17. How about, politicians currently have two jobs, and it would be good to separate them out and pay for them accordingly?

    In theory, at least, politicians are supposed to a) run the country – in a top-managerial sense – and b) to represent the views of their constituents in Parliamentary votes.

    Function b could well be done much better by a far larger number of part-timers, who could be paid some reasonable rate for a few hours a week keeping up with things to make an informed decision.

    Function a might well be done better by a smaller number of better paid and (through b) more accountable MPs.

  18. I think I’m about to become about as popular as Arnald.
    The only thing more risible than Murphy’s analysis was his comments section. Unfortunately I really can’t tell the difference here between his blog and this one. “They’re all useless crooks, no real world experience, wouldn’t pay them a penny, blah blah crap”.
    Look , if you think that making the laws by which our country lives is important (personally I do), then you need to decide what type of person you want in there doing it, how many of them you want and (the grown up bit) how you’re going to persuade those people to stand.
    My idea would be to pay them enough to encourage all the top professionals to think about it. And let them carry on earning outside if they want to.
    By all means disagree with me – and feel free not to like me very much. But get real please.

  19. Ironman – simple. I would like a hereditary House of Lords and a House of Commons elected largely under a property qualification, plus extra seats for members of the two universities, Freemen of the City of London and suchlike.

    Such a legislature would have no democratic legitimacy so would be constantly scared of the people.

  20. It never ceases to amaze me how people come to this conclusion that what democracy needs is restriction to some particular group, and that would fix everything. “Property owners” is always popular, as is “people who have served in the military”.

    And why the fuck do we want commies from the Universities in this legislature? Which two? Why only two? And then we add in some coke-addled City wonkas?

    So this legislature now consists of a gaggle of Buy-To-Letters from Stoke Newington, Dave and Davina Spart (PPE, Oxford) and Goldman Sachs.

    No, I’m not convinced this is our ideal ruling class. Sorry.

  21. Ironman, making laws that we all live by is not important. In fact it must be the last thing to do. All laws do is restrict. One day you are doing something legal, the next it’s illegal with punishment in the years, all because some group managed to persuade a politician that it was a good idea. And with most (99%) of politicians being thick and easily led down the garden path for anything likely to mean votes from their particular electorate they are easy pickings for campaigning groups.

    Handling the vagaries of normal life is easily covered by 20% of the laws created a hundred years ago. Everything else is just icing on the cake. And crap icing to boot. All the extra laws do is impose regulations and procedures and illogical restrictions on groups of people for no reason except to make a different group of people happy.

    We should have fewer politicians paid less and with less power. That way we don’t have thousands of new laws being created every year. In this reduction I would include MEPs as well as MPs by leaving the EU.

  22. Being an MP should be a part time job, leaving time for backbenchers to continue to work or run their business. Only ministers should be busy enough to be working full time.

  23. SadButMadLad

    “And with most (99%) of politicians being thick” Well double their pay and they won;t be thick.

    “making laws that we all live by is not important. In fact it must be the last thing to do. All laws do is restrict” I’m sure that feels right as you write it. But no, we need laws. As few as possible agreed, but we still need them. The brighter the people making them, the fewer we are likely to need or have. The fact that 20% of our laws were created 100 years ago and are still effective proves the point that Good Law is possible, indeed more likely with talented legislators.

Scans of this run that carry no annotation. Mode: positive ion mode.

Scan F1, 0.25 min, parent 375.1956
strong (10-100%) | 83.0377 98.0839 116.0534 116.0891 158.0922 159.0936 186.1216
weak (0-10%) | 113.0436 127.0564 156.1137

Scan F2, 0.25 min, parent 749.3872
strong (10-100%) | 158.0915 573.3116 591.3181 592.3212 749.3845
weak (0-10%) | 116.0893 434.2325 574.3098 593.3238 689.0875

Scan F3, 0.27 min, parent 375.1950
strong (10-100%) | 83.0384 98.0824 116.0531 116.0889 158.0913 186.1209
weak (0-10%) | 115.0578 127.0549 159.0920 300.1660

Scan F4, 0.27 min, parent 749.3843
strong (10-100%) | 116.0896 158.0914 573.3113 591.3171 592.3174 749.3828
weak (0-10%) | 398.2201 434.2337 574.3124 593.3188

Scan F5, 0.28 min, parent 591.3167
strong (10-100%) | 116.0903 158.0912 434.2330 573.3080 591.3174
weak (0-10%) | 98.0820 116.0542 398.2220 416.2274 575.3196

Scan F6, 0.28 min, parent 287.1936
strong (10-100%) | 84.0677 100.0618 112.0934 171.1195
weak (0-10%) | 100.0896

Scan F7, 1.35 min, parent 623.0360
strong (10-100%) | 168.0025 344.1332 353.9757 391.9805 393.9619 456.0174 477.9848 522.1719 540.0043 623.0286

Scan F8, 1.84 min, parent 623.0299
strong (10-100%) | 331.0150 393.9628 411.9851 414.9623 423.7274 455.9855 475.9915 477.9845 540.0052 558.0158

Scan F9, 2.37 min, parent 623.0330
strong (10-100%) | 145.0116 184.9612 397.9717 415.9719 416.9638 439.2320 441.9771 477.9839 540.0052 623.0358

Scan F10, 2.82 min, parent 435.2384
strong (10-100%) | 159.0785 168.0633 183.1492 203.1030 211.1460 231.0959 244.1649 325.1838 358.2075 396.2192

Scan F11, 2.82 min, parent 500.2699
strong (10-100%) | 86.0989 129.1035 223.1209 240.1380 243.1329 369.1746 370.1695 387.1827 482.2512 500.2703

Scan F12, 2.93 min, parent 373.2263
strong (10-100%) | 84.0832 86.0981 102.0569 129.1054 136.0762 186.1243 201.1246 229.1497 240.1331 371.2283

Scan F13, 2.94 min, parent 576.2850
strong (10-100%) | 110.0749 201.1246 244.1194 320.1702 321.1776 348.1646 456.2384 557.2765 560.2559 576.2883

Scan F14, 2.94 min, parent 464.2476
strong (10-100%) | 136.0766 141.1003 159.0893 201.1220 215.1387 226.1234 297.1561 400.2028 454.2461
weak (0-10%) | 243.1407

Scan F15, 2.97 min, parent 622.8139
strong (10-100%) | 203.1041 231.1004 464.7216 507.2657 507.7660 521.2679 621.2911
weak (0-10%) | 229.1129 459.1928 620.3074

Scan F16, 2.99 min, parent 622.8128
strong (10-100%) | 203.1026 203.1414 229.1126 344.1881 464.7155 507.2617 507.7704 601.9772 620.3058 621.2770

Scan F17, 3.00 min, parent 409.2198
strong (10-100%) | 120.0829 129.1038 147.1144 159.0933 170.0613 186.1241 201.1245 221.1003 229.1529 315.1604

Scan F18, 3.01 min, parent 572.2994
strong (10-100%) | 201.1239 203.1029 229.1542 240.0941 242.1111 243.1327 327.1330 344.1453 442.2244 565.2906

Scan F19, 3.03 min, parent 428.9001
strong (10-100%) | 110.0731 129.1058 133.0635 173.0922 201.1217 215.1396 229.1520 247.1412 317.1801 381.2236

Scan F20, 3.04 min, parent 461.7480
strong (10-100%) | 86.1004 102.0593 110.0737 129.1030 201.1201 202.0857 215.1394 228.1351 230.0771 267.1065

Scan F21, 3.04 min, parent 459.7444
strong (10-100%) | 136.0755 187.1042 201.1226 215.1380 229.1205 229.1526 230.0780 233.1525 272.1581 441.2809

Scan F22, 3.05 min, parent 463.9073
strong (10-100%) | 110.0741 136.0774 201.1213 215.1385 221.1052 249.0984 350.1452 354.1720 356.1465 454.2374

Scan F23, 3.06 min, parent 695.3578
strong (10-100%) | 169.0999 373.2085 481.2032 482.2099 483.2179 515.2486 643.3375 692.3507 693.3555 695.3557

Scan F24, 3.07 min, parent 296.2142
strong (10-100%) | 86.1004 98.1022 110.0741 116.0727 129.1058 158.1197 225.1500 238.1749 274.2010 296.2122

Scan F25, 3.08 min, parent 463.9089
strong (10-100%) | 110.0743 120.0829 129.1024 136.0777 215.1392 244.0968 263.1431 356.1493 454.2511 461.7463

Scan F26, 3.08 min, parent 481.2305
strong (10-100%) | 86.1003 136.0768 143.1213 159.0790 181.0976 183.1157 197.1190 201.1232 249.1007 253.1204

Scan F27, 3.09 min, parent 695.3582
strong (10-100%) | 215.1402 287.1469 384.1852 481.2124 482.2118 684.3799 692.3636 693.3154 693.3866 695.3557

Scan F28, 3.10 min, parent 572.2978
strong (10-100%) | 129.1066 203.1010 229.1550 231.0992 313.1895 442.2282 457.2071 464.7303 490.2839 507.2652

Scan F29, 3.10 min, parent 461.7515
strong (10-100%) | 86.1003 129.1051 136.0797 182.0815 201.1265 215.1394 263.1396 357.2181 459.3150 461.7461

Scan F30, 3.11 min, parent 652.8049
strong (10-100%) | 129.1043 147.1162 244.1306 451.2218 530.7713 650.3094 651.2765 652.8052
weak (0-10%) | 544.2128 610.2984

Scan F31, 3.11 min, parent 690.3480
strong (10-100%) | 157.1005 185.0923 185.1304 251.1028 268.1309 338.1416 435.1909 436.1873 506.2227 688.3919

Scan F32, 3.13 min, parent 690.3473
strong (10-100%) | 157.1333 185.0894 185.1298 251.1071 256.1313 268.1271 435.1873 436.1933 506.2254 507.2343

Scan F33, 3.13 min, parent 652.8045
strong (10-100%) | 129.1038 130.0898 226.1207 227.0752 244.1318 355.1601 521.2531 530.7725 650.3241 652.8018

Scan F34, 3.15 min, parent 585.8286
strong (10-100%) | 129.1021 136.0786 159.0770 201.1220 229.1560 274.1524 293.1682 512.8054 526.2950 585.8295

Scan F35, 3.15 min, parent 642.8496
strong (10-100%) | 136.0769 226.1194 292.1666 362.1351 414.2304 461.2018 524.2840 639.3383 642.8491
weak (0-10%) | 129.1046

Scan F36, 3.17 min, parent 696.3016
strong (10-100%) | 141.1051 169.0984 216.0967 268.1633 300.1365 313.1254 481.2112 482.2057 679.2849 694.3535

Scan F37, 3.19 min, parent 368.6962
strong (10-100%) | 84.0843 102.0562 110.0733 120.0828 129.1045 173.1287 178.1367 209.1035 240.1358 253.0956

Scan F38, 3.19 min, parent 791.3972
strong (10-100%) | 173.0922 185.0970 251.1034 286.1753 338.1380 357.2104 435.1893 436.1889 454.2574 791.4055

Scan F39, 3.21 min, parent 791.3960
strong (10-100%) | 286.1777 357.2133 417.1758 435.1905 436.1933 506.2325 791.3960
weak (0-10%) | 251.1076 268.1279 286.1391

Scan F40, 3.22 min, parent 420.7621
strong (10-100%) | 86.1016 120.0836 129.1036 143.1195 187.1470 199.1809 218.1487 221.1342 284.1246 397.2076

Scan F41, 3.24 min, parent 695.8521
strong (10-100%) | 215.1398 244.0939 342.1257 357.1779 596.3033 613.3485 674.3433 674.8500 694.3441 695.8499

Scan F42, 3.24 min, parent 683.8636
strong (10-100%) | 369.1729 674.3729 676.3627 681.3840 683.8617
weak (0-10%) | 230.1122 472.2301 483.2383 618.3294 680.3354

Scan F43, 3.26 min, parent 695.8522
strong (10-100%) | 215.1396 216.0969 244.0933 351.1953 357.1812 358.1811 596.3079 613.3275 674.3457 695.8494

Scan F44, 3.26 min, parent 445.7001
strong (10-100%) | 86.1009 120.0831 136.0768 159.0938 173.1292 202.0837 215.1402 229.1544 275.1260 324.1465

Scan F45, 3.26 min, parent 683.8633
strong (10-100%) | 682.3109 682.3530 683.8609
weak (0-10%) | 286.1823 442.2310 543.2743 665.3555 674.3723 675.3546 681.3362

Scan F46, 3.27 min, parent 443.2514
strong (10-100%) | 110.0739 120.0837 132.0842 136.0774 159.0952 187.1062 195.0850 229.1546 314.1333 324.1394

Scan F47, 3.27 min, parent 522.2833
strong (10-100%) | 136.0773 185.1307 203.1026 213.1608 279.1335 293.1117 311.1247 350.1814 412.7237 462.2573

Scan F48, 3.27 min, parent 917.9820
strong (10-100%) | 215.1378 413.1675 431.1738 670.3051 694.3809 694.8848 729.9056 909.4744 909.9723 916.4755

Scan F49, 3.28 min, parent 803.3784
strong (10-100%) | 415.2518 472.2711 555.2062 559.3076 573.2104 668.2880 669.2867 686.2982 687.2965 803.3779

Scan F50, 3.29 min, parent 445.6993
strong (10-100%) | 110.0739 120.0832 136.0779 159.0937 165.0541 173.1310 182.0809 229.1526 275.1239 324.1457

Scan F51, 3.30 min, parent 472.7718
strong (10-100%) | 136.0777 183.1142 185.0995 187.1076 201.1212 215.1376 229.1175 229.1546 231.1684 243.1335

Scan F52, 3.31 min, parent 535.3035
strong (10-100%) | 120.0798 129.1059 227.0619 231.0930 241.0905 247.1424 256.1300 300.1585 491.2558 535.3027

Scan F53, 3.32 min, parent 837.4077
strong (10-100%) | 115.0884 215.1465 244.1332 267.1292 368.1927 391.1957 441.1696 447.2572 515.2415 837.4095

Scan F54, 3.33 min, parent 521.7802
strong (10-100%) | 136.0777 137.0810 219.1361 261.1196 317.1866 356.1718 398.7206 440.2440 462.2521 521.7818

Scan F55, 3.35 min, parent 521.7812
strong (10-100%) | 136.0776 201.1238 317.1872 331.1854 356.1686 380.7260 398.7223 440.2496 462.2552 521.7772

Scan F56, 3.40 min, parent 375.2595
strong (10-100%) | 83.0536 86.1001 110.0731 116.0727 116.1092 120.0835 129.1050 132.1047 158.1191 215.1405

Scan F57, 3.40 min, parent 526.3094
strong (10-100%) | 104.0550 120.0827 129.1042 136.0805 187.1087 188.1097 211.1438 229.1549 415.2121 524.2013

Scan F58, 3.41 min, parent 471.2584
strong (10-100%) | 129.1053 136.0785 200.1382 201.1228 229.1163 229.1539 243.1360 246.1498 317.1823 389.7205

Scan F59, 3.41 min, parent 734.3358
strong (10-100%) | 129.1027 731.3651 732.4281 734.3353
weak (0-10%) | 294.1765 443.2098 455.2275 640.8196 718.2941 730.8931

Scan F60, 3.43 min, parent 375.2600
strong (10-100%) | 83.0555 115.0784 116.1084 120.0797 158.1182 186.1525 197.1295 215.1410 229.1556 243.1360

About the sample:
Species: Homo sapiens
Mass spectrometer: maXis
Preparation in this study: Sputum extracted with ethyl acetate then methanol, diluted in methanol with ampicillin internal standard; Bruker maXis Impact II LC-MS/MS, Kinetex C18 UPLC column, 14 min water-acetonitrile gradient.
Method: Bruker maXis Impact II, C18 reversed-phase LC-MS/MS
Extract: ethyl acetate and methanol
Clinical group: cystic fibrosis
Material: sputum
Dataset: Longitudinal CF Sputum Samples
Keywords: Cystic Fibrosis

The fact is we do continuously need new law, because man-made law is not by its very nature a God-given absolute. take tax. The fact is the inmternational architecture is built upon 1930s paradigms. It has reached its sell-by date. However, it is the devil’s own job to re-work it; it is complicated. We need clever, talented people in Parliament to look at this. Instead what have we got? Margaret Oppenheimer and Richard Murphy and their wank-stained bollocks.

    Oh, and we do need tax. As little as possible, to go with small government. Nevertheless, we do need it.

  24. Ok, so we can agree on a few laws and as little tax and as small a government as possible.

    However I think we can also disagree on the following points.

    1) There is no correlation with high pay and high skills. Just look at the highly paid bankers. Look at the CEOs of councils.

    2) The fact that 20% (well not a fact but a made up number) of old laws are still valid shows that though society changes and new laws are required to cope with such changes, we don’t need tons of them. Good laws stand the test of time, bad laws don’t but aren’t removed for the book and get ignored or become irritating. Yes business changes, medical advances mean ethics change, society changes. But nearly all the new laws of recent decades have not been created to cover these changes. They have been created to regulate. And they have been created by the EU and rubber-stamped by our politicians.

    3) Yes, we do need talented legislators. But that starts well before they become legislators. The current intake of civil servants is more geared to political correctness and greasy pole climbing than skill or ability.

    4) Yes, we do need more laws. But only a very small number because many are not required, they are only thought to be required, or insisted on by groups with vested interests.

  25. Ian B, you missed the point. I didn’t sugget a property qualification to vote because I think that will get us better MPs. It was to deny them any claim to democratic legitimacy.

    It could be a different group of voters, but we’ve had that one before and it sort of worked.

  26. SadButMadLad

    There is indeed a correlation between high pay and talent. The best example I can think of is football, but we can take performing arts and…well, and anything where the market is genuinely open. MPs are different and it has taken some time before the reality of paying monkey rates has sunk in – even to Richard Murphy.

Leave a Reply

Your email address will not be published. Required fields are marked *